Gunslinger Biography William Barclay Bat Masterson Part 2

About the famous gunslinger William Barclay Bat Masterson, history and biography, famous fights, favorite weapons, and how he died.

GUNSLINGERS--GOOD GUYS AND BAD GUYS OF THE WILD WEST

Name: WILLIAM BARCLAY "BAT" MASTERSON

In Denver, he managed Ed Chase's gambling palace and theater. There, in 1891, he met and married Emma Walters. He continued to ply his trades of lawman and gambler. He also took a fling at prizefight promotion, but he lost his shirt.

Masterson moved to New York City in 1902, and Pres. Theodore Roosevelt gave him the job of U.S. marshal for the southern district of New York. For a while he was satisfied, but then he gave up the post to become sports editor for the Morning Telegraph. There he remained until his death on Oct. 25, 1921.

Favorite Weapon: His early choice was Colt's 1873 Frontier Model with a 7 1/2-in. barrel and ivory handles. Later he chose Colt's Peacemaker with a 4 3/4-in. barrel and pearl handles. Both were nickel-plated .45s.

Speed on the Draw: Masterson was unbeaten. As sheriff of Ford County he practiced his art-which he called "sweetening his guns"-in public. His speed and showmanship did much to discourage the lawless element.

Victims: Although he has been credited with 30 to 40 gunfights and killings, records indicate that Bat Masterson killed only two white men, both in self-defense--Sgt. Melvin King in 1876 and Jack Wagner in 1878.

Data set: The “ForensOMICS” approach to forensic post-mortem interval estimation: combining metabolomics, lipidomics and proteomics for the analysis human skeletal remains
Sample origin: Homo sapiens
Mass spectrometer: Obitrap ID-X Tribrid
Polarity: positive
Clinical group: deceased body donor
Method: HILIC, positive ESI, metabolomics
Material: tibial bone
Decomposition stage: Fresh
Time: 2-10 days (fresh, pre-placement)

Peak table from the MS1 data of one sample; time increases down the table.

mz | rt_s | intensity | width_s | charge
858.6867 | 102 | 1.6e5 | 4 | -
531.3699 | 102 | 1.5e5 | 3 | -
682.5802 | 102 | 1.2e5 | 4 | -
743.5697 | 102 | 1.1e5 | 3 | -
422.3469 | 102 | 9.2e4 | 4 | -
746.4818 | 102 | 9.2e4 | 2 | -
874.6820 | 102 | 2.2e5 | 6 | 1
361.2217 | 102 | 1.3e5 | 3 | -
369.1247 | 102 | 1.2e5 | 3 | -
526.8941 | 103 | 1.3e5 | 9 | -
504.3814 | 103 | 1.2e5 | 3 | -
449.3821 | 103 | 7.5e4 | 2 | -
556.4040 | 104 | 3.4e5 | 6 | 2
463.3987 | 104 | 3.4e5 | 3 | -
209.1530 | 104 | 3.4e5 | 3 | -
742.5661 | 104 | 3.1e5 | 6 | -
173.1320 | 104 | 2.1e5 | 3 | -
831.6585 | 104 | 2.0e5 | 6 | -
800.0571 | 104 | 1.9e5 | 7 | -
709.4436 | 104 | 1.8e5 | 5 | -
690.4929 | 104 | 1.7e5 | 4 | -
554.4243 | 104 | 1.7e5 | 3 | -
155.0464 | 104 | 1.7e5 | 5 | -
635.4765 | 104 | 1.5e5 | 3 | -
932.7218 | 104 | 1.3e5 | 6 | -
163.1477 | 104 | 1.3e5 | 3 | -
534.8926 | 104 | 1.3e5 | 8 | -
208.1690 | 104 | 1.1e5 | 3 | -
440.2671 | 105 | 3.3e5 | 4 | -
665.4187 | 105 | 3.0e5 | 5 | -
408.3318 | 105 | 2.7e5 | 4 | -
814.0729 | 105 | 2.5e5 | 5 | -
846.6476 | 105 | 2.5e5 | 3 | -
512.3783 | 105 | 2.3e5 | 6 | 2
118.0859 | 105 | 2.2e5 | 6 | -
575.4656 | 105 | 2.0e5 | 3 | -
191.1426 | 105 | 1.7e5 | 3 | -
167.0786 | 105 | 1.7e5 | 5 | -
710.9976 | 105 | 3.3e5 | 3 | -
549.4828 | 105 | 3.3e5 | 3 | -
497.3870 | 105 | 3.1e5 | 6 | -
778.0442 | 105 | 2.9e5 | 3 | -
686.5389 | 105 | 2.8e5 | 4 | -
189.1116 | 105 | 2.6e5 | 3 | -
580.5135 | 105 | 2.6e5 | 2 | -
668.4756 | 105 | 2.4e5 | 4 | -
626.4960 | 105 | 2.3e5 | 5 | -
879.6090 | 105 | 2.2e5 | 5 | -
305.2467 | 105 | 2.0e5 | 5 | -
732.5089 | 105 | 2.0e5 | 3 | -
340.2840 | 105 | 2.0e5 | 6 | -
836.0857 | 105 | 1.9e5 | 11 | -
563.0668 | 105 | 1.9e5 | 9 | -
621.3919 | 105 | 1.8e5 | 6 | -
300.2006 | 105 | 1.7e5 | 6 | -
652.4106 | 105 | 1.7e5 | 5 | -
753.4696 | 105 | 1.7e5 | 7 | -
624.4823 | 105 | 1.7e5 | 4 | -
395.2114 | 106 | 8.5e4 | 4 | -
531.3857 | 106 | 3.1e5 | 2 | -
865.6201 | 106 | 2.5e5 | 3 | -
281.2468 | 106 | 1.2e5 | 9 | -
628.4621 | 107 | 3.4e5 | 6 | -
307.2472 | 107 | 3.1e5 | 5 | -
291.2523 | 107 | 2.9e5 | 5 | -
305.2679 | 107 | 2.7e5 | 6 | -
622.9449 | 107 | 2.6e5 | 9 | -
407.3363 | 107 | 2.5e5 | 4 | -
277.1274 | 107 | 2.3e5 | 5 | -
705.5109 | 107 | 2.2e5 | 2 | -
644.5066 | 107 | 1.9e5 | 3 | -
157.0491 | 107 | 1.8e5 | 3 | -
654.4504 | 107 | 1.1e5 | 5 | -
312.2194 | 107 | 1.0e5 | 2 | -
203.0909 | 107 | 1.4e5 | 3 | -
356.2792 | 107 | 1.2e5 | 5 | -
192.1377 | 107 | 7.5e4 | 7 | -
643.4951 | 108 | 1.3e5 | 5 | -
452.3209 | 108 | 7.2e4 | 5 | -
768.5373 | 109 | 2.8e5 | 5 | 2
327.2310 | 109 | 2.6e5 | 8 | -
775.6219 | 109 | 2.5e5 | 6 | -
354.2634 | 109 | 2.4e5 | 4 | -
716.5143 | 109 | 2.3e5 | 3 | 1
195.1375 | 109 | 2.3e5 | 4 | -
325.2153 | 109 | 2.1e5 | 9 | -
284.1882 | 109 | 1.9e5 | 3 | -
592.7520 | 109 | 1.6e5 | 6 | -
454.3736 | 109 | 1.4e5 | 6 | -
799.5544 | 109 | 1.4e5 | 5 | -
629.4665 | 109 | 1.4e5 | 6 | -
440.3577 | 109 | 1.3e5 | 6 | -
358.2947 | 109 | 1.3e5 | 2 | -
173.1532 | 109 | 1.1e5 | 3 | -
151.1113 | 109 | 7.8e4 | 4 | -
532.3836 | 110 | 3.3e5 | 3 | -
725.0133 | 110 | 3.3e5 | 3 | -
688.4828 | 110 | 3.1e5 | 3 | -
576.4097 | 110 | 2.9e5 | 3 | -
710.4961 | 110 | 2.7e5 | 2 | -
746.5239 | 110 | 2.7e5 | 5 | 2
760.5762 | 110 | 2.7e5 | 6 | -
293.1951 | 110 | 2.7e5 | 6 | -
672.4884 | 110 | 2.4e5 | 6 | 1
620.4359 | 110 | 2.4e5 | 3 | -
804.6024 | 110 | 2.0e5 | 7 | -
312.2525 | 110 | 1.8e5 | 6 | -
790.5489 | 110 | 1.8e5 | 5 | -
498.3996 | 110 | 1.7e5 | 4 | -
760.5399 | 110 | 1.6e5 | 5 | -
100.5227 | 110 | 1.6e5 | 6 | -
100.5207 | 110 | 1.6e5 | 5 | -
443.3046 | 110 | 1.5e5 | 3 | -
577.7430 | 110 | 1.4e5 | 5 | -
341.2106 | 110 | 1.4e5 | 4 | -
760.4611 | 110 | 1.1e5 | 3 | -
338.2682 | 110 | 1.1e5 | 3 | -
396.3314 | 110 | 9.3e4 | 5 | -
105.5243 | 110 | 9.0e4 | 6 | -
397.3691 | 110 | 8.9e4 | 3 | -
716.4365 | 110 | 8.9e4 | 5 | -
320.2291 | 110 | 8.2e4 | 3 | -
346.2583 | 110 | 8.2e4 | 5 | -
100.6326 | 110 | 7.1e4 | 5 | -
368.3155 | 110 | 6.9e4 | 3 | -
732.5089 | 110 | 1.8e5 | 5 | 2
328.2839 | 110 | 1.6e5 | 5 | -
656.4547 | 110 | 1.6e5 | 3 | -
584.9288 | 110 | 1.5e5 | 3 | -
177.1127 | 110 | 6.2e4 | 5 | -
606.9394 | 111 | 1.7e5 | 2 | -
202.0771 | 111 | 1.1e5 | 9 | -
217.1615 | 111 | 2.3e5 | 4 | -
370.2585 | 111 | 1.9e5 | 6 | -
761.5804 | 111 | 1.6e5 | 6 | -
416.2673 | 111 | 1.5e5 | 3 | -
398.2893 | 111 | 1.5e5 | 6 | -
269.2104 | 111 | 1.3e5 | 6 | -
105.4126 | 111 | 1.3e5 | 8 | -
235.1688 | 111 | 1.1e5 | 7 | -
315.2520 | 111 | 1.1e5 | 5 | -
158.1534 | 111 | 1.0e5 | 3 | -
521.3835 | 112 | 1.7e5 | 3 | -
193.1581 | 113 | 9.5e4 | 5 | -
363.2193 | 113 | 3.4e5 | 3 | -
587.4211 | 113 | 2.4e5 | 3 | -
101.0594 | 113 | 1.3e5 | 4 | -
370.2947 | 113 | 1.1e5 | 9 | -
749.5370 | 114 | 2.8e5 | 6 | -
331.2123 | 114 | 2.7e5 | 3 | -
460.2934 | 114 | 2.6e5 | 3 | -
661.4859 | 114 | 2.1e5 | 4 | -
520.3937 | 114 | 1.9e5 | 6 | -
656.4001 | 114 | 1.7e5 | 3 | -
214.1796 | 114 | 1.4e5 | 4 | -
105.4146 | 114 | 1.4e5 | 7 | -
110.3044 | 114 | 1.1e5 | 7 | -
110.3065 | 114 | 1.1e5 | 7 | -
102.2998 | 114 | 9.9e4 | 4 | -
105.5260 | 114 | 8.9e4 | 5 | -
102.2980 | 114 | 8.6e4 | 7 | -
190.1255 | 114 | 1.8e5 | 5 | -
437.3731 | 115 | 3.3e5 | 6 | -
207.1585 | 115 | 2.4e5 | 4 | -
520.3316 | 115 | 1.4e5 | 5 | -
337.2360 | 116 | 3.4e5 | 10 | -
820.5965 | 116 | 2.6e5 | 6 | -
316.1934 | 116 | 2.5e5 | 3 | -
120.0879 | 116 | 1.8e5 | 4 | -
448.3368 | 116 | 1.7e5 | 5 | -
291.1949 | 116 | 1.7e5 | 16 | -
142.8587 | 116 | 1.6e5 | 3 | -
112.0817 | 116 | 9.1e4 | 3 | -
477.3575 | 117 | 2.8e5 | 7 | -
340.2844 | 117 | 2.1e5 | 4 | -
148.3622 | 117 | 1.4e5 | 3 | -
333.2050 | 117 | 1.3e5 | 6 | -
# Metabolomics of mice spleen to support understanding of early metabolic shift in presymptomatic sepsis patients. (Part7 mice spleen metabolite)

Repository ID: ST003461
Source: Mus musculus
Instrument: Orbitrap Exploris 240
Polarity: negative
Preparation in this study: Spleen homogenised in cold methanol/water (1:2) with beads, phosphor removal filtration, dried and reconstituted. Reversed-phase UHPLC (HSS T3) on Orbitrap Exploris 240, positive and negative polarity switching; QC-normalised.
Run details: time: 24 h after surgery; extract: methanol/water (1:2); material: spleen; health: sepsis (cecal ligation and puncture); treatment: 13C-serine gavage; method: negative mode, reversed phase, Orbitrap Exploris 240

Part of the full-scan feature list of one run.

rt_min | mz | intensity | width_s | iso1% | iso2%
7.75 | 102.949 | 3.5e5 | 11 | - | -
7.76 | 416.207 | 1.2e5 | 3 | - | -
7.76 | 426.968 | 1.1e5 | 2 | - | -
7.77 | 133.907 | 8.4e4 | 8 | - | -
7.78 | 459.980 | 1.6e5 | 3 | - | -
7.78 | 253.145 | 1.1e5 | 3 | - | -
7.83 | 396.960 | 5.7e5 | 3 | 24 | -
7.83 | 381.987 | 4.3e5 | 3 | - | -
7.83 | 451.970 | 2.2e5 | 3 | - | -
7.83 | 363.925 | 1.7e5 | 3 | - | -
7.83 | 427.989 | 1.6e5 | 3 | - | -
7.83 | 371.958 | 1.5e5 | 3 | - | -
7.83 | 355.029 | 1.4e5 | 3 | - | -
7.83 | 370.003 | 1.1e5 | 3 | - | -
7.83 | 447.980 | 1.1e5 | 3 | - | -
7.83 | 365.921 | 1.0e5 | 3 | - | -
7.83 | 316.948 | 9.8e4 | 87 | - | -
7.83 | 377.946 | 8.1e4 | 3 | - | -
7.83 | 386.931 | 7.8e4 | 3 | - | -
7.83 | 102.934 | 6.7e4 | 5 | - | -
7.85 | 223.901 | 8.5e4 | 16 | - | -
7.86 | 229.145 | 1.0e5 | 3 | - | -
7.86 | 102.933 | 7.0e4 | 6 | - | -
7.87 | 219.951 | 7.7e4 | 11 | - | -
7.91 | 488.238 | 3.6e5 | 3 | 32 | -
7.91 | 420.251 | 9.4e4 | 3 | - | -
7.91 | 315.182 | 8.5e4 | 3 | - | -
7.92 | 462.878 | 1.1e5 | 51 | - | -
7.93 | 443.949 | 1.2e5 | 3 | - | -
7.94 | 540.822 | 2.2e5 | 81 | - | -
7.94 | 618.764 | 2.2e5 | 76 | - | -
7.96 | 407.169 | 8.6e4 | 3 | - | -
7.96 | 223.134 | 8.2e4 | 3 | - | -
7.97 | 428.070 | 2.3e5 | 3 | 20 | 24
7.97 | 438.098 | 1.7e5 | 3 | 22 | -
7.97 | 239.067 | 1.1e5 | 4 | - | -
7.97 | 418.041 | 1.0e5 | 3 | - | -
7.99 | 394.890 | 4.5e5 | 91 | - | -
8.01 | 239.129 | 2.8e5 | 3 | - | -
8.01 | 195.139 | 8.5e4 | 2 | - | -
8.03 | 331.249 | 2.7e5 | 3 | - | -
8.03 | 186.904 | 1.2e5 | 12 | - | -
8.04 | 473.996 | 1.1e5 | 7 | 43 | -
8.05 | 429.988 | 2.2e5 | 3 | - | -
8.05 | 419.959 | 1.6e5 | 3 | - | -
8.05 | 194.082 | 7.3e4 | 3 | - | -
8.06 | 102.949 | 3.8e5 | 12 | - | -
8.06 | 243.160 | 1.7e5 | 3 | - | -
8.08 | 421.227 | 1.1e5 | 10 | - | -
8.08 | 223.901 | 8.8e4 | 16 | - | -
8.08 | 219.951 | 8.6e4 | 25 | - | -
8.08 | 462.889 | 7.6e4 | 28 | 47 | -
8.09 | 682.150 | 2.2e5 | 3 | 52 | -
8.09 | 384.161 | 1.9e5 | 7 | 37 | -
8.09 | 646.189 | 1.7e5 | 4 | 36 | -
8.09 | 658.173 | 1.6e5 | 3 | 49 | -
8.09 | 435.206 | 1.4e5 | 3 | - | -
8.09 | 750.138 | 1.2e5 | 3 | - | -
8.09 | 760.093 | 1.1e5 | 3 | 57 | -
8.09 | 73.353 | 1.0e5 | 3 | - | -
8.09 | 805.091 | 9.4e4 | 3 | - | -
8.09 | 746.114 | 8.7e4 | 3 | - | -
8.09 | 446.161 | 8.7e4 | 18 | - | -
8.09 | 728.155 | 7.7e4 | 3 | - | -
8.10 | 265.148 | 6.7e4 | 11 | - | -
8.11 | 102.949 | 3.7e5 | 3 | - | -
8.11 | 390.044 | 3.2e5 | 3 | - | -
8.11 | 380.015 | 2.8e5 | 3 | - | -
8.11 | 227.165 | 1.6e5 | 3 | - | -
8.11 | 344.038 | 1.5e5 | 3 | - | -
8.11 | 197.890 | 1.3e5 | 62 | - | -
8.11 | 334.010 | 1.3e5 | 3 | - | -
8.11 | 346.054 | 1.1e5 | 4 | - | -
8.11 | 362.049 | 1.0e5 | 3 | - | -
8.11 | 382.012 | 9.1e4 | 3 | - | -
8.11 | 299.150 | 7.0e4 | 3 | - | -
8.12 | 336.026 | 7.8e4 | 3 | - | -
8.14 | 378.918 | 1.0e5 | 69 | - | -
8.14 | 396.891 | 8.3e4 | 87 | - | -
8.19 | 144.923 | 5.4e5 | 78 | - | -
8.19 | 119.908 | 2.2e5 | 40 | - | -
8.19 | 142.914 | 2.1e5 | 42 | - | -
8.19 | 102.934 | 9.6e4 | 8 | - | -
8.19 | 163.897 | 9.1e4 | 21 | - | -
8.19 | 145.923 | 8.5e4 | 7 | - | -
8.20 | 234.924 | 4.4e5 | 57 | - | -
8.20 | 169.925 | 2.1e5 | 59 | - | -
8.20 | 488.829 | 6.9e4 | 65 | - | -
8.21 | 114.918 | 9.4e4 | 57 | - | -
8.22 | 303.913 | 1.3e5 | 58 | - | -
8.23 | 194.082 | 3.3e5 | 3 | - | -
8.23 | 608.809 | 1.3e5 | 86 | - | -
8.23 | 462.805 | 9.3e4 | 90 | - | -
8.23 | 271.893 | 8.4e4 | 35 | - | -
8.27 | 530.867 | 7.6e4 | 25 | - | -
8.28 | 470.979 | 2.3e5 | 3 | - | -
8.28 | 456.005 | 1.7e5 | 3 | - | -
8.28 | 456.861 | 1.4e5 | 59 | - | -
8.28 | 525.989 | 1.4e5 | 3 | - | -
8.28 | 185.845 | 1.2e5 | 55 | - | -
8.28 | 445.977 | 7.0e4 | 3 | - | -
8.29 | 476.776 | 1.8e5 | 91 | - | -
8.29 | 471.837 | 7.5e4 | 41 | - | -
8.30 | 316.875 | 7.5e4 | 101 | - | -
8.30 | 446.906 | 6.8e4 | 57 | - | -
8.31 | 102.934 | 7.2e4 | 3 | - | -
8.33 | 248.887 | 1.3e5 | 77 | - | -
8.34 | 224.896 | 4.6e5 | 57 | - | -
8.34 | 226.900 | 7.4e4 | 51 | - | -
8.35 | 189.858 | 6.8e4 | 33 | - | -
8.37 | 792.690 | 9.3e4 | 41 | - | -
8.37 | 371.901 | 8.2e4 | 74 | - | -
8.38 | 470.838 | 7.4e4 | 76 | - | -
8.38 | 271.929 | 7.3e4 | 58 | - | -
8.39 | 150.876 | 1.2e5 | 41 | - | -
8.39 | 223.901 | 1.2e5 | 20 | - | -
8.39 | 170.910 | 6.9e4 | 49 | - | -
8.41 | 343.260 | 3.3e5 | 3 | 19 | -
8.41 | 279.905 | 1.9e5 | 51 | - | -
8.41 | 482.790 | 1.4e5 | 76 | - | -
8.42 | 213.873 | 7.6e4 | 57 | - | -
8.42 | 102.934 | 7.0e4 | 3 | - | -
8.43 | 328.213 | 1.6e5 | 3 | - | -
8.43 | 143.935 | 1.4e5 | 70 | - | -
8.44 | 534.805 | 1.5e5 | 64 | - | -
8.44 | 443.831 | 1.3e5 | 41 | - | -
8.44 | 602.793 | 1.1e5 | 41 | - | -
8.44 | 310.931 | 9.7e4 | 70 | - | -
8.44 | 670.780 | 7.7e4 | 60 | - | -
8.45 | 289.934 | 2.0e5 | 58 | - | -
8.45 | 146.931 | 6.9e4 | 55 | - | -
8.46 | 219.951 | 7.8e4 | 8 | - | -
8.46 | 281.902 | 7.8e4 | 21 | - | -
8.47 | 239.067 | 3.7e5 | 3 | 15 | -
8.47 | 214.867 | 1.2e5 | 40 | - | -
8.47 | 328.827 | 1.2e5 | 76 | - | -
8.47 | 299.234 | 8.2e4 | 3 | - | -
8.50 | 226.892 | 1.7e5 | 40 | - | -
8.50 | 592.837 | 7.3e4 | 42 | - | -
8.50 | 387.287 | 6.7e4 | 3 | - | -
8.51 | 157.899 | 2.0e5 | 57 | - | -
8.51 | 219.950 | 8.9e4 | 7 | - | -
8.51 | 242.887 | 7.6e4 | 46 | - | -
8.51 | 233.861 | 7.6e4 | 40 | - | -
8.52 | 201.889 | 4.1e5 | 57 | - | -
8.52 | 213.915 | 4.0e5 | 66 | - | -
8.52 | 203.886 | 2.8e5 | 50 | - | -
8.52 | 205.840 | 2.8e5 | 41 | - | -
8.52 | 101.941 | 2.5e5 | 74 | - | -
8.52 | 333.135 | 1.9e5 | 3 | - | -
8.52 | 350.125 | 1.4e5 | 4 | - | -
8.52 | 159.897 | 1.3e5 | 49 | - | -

Leading Fight: Probably the most important gunfights of Bat Masterson's career were the ones he didn't have. His exaggerated and unearned reputation for dealing out death with his guns preceded him wherever he went, from Dodge City through the boom towns of the West. Men stayed out of his way--and Masterson stayed alive.

Earnings: As a buffalo hunter, $100 a day. As a gambler, considerably more. As a lawman, occasionally as much as $1,000 a month. As a journalist, just a living.

How Died: One New York newspaper wrote: "He died at his desk gripping his pen with the tenacity with which he formerly clung to his six-shooter." His last written words: "There are many in this old world of ours who hold that things break about even for all of us. I have observed, for example, that we all us. I have observed, for example, that we all get about the same amount of ice. The rich get it in the summertime and the poor get it in winter."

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